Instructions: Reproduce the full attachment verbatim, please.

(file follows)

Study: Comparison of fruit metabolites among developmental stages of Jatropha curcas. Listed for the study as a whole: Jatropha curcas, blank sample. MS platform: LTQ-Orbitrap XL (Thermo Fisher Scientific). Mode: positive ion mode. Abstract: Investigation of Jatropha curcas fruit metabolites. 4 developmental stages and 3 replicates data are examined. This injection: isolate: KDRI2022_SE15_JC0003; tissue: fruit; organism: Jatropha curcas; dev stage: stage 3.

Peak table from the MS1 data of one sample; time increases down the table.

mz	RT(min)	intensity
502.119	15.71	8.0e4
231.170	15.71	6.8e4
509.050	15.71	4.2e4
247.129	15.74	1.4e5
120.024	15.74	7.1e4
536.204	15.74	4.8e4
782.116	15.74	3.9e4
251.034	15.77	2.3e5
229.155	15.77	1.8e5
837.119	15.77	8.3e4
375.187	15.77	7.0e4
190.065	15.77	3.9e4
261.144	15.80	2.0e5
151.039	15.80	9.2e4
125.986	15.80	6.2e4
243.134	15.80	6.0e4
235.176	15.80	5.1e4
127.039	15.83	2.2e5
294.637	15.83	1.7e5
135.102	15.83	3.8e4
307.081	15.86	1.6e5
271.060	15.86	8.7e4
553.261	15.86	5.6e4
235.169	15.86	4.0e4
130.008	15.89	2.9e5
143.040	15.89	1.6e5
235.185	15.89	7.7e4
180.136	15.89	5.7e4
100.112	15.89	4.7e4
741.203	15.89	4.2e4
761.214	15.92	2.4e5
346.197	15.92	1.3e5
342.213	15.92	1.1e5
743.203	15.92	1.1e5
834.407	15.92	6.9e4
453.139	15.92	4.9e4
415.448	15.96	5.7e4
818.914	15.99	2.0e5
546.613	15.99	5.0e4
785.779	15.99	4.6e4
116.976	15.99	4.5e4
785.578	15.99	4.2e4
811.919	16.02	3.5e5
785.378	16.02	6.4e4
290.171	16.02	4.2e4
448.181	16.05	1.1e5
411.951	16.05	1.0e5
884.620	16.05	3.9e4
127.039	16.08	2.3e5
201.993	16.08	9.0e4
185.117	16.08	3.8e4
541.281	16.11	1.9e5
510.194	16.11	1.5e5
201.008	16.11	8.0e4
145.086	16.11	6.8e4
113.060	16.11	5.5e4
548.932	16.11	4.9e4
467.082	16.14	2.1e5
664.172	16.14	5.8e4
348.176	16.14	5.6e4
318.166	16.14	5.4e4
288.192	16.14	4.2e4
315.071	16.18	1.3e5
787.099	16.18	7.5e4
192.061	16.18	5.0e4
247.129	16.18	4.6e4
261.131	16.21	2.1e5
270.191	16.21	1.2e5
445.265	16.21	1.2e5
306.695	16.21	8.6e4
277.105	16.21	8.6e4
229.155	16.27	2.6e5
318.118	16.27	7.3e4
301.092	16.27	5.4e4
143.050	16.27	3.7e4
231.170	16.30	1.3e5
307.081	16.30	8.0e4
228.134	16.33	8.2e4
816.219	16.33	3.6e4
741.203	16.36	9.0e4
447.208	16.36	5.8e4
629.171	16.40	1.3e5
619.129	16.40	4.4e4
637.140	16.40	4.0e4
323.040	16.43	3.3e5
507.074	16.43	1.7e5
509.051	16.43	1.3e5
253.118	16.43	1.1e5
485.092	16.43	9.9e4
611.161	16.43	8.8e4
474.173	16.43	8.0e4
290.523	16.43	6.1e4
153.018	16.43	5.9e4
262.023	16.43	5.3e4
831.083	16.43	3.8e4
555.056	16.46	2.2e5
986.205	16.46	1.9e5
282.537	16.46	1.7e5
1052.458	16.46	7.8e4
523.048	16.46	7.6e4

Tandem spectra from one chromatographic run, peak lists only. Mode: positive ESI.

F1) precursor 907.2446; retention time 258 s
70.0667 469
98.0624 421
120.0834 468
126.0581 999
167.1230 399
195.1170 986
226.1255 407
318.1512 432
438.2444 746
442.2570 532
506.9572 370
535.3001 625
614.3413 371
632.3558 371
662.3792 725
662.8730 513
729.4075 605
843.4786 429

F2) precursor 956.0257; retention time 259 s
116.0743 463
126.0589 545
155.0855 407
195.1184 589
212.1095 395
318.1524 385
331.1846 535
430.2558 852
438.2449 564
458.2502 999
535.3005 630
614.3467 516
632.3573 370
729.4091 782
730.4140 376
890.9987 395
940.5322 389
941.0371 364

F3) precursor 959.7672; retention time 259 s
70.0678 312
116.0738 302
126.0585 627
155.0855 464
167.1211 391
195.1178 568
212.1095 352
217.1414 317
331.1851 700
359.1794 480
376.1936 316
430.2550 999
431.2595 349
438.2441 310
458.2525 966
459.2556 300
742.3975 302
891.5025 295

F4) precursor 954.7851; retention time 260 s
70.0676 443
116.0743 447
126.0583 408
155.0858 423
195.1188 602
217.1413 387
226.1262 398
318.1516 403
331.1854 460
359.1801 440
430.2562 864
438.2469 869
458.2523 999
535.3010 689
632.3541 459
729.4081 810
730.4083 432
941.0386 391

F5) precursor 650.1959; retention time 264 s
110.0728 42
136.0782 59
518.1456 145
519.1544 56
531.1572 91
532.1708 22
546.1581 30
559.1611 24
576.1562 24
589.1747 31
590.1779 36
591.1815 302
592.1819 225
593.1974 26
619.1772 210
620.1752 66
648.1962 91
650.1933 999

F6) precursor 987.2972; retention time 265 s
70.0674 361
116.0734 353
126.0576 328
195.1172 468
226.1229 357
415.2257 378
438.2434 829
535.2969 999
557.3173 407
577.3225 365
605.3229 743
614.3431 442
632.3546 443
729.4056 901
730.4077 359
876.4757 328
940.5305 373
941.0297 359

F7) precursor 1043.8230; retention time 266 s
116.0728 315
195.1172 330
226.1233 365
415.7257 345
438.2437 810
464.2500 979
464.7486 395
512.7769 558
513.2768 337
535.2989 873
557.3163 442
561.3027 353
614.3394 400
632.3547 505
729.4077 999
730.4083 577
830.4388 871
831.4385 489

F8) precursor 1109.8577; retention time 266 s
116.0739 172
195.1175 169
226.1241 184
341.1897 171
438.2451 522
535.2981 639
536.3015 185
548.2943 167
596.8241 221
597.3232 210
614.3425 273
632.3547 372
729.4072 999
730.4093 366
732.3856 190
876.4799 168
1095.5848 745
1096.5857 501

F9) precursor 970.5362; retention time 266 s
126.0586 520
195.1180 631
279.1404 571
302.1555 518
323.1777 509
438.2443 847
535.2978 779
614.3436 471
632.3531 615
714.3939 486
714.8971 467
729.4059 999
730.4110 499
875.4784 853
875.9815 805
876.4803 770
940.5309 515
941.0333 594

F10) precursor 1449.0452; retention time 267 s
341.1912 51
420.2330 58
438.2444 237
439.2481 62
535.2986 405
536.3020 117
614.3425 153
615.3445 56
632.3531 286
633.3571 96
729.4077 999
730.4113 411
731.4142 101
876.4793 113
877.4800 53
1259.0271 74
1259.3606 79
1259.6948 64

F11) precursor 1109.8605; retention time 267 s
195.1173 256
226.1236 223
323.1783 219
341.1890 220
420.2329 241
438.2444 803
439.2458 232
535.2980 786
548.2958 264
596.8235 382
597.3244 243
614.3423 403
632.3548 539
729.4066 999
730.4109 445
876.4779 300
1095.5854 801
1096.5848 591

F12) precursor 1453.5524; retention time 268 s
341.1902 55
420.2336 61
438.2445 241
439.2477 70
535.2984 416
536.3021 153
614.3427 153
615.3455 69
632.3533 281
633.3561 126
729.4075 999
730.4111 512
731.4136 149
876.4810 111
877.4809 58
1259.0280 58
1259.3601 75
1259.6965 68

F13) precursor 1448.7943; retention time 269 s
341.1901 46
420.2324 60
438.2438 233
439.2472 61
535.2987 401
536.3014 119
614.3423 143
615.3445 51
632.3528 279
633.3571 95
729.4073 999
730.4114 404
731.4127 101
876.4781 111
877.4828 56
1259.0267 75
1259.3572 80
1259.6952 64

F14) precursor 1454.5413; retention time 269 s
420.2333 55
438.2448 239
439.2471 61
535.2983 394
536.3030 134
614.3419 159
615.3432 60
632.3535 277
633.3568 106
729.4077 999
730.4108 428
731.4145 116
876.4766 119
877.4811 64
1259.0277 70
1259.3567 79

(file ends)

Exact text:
Study: Comparison of fruit metabolites among developmental stages of Jatropha curcas. Listed for the study as a whole: Jatropha curcas, blank sample. MS platform: LTQ-Orbitrap XL (Thermo Fisher Scientific). Mode: positive ion mode. Abstract: Investigation of Jatropha curcas fruit metabolites. 4 developmental stages and 3 replicates data are examined. This injection: isolate: KDRI2022_SE15_JC0003; tissue: fruit; organism: Jatropha curcas; dev stage: stage 3.

Peak table from the MS1 data of one sample; time increases down the table.

mz	RT(min)	intensity
502.119	15.71	8.0e4
231.170	15.71	6.8e4
509.050	15.71	4.2e4
247.129	15.74	1.4e5
120.024	15.74	7.1e4
536.204	15.74	4.8e4
782.116	15.74	3.9e4
251.034	15.77	2.3e5
229.155	15.77	1.8e5
837.119	15.77	8.3e4
375.187	15.77	7.0e4
190.065	15.77	3.9e4
261.144	15.80	2.0e5
151.039	15.80	9.2e4
125.986	15.80	6.2e4
243.134	15.80	6.0e4
235.176	15.80	5.1e4
127.039	15.83	2.2e5
294.637	15.83	1.7e5
135.102	15.83	3.8e4
307.081	15.86	1.6e5
271.060	15.86	8.7e4
553.261	15.86	5.6e4
235.169	15.86	4.0e4
130.008	15.89	2.9e5
143.040	15.89	1.6e5
235.185	15.89	7.7e4
180.136	15.89	5.7e4
100.112	15.89	4.7e4
741.203	15.89	4.2e4
761.214	15.92	2.4e5
346.197	15.92	1.3e5
342.213	15.92	1.1e5
743.203	15.92	1.1e5
834.407	15.92	6.9e4
453.139	15.92	4.9e4
415.448	15.96	5.7e4
818.914	15.99	2.0e5
546.613	15.99	5.0e4
785.779	15.99	4.6e4
116.976	15.99	4.5e4
785.578	15.99	4.2e4
811.919	16.02	3.5e5
785.378	16.02	6.4e4
290.171	16.02	4.2e4
448.181	16.05	1.1e5
411.951	16.05	1.0e5
884.620	16.05	3.9e4
127.039	16.08	2.3e5
201.993	16.08	9.0e4
185.117	16.08	3.8e4
541.281	16.11	1.9e5
510.194	16.11	1.5e5
201.008	16.11	8.0e4
145.086	16.11	6.8e4
113.060	16.11	5.5e4
548.932	16.11	4.9e4
467.082	16.14	2.1e5
664.172	16.14	5.8e4
348.176	16.14	5.6e4
318.166	16.14	5.4e4
288.192	16.14	4.2e4
315.071	16.18	1.3e5
787.099	16.18	7.5e4
192.061	16.18	5.0e4
247.129	16.18	4.6e4
261.131	16.21	2.1e5
270.191	16.21	1.2e5
445.265	16.21	1.2e5
306.695	16.21	8.6e4
277.105	16.21	8.6e4
229.155	16.27	2.6e5
318.118	16.27	7.3e4
301.092	16.27	5.4e4
143.050	16.27	3.7e4
231.170	16.30	1.3e5
307.081	16.30	8.0e4
228.134	16.33	8.2e4
816.219	16.33	3.6e4
741.203	16.36	9.0e4
447.208	16.36	5.8e4
629.171	16.40	1.3e5
619.129	16.40	4.4e4
637.140	16.40	4.0e4
323.040	16.43	3.3e5
507.074	16.43	1.7e5
509.051	16.43	1.3e5
253.118	16.43	1.1e5
485.092	16.43	9.9e4
611.161	16.43	8.8e4
474.173	16.43	8.0e4
290.523	16.43	6.1e4
153.018	16.43	5.9e4
262.023	16.43	5.3e4
831.083	16.43	3.8e4
555.056	16.46	2.2e5
986.205	16.46	1.9e5
282.537	16.46	1.7e5
1052.458	16.46	7.8e4
523.048	16.46	7.6e4

Tandem spectra from one chromatographic run, peak lists only. Mode: positive ESI.

F1) precursor 907.2446; retention time 258 s
70.0667 469
98.0624 421
120.0834 468
126.0581 999
167.1230 399
195.1170 986
226.1255 407
318.1512 432
438.2444 746
442.2570 532
506.9572 370
535.3001 625
614.3413 371
632.3558 371
662.3792 725
662.8730 513
729.4075 605
843.4786 429

F2) precursor 956.0257; retention time 259 s
116.0743 463
126.0589 545
155.0855 407
195.1184 589
212.1095 395
318.1524 385
331.1846 535
430.2558 852
438.2449 564
458.2502 999
535.3005 630
614.3467 516
632.3573 370
729.4091 782
730.4140 376
890.9987 395
940.5322 389
941.0371 364

F3) precursor 959.7672; retention time 259 s
70.0678 312
116.0738 302
126.0585 627
155.0855 464
167.1211 391
195.1178 568
212.1095 352
217.1414 317
331.1851 700
359.1794 480
376.1936 316
430.2550 999
431.2595 349
438.2441 310
458.2525 966
459.2556 300
742.3975 302
891.5025 295

F4) precursor 954.7851; retention time 260 s
70.0676 443
116.0743 447
126.0583 408
155.0858 423
195.1188 602
217.1413 387
226.1262 398
318.1516 403
331.1854 460
359.1801 440
430.2562 864
438.2469 869
458.2523 999
535.3010 689
632.3541 459
729.4081 810
730.4083 432
941.0386 391

F5) precursor 650.1959; retention time 264 s
110.0728 42
136.0782 59
518.1456 145
519.1544 56
531.1572 91
532.1708 22
546.1581 30
559.1611 24
576.1562 24
589.1747 31
590.1779 36
591.1815 302
592.1819 225
593.1974 26
619.1772 210
620.1752 66
648.1962 91
650.1933 999

F6) precursor 987.2972; retention time 265 s
70.0674 361
116.0734 353
126.0576 328
195.1172 468
226.1229 357
415.2257 378
438.2434 829
535.2969 999
557.3173 407
577.3225 365
605.3229 743
614.3431 442
632.3546 443
729.4056 901
730.4077 359
876.4757 328
940.5305 373
941.0297 359

F7) precursor 1043.8230; retention time 266 s
116.0728 315
195.1172 330
226.1233 365
415.7257 345
438.2437 810
464.2500 979
464.7486 395
512.7769 558
513.2768 337
535.2989 873
557.3163 442
561.3027 353
614.3394 400
632.3547 505
729.4077 999
730.4083 577
830.4388 871
831.4385 489

F8) precursor 1109.8577; retention time 266 s
116.0739 172
195.1175 169
226.1241 184
341.1897 171
438.2451 522
535.2981 639
536.3015 185
548.2943 167
596.8241 221
597.3232 210
614.3425 273
632.3547 372
729.4072 999
730.4093 366
732.3856 190
876.4799 168
1095.5848 745
1096.5857 501

F9) precursor 970.5362; retention time 266 s
126.0586 520
195.1180 631
279.1404 571
302.1555 518
323.1777 509
438.2443 847
535.2978 779
614.3436 471
632.3531 615
714.3939 486
714.8971 467
729.4059 999
730.4110 499
875.4784 853
875.9815 805
876.4803 770
940.5309 515
941.0333 594

F10) precursor 1449.0452; retention time 267 s
341.1912 51
420.2330 58
438.2444 237
439.2481 62
535.2986 405
536.3020 117
614.3425 153
615.3445 56
632.3531 286
633.3571 96
729.4077 999
730.4113 411
731.4142 101
876.4793 113
877.4800 53
1259.0271 74
1259.3606 79
1259.6948 64

F11) precursor 1109.8605; retention time 267 s
195.1173 256
226.1236 223
323.1783 219
341.1890 220
420.2329 241
438.2444 803
439.2458 232
535.2980 786
548.2958 264
596.8235 382
597.3244 243
614.3423 403
632.3548 539
729.4066 999
730.4109 445
876.4779 300
1095.5854 801
1096.5848 591

F12) precursor 1453.5524; retention time 268 s
341.1902 55
420.2336 61
438.2445 241
439.2477 70
535.2984 416
536.3021 153
614.3427 153
615.3455 69
632.3533 281
633.3561 126
729.4075 999
730.4111 512
731.4136 149
876.4810 111
877.4809 58
1259.0280 58
1259.3601 75
1259.6965 68

F13) precursor 1448.7943; retention time 269 s
341.1901 46
420.2324 60
438.2438 233
439.2472 61
535.2987 401
536.3014 119
614.3423 143
615.3445 51
632.3528 279
633.3571 95
729.4073 999
730.4114 404
731.4127 101
876.4781 111
877.4828 56
1259.0267 75
1259.3572 80
1259.6952 64

F14) precursor 1454.5413; retention time 269 s
420.2333 55
438.2448 239
439.2471 61
535.2983 394
536.3030 134
614.3419 159
615.3432 60
632.3535 277
633.3568 106
729.4077 999
730.4108 428
731.4145 116
876.4766 119
877.4811 64
1259.0277 70
1259.3567 79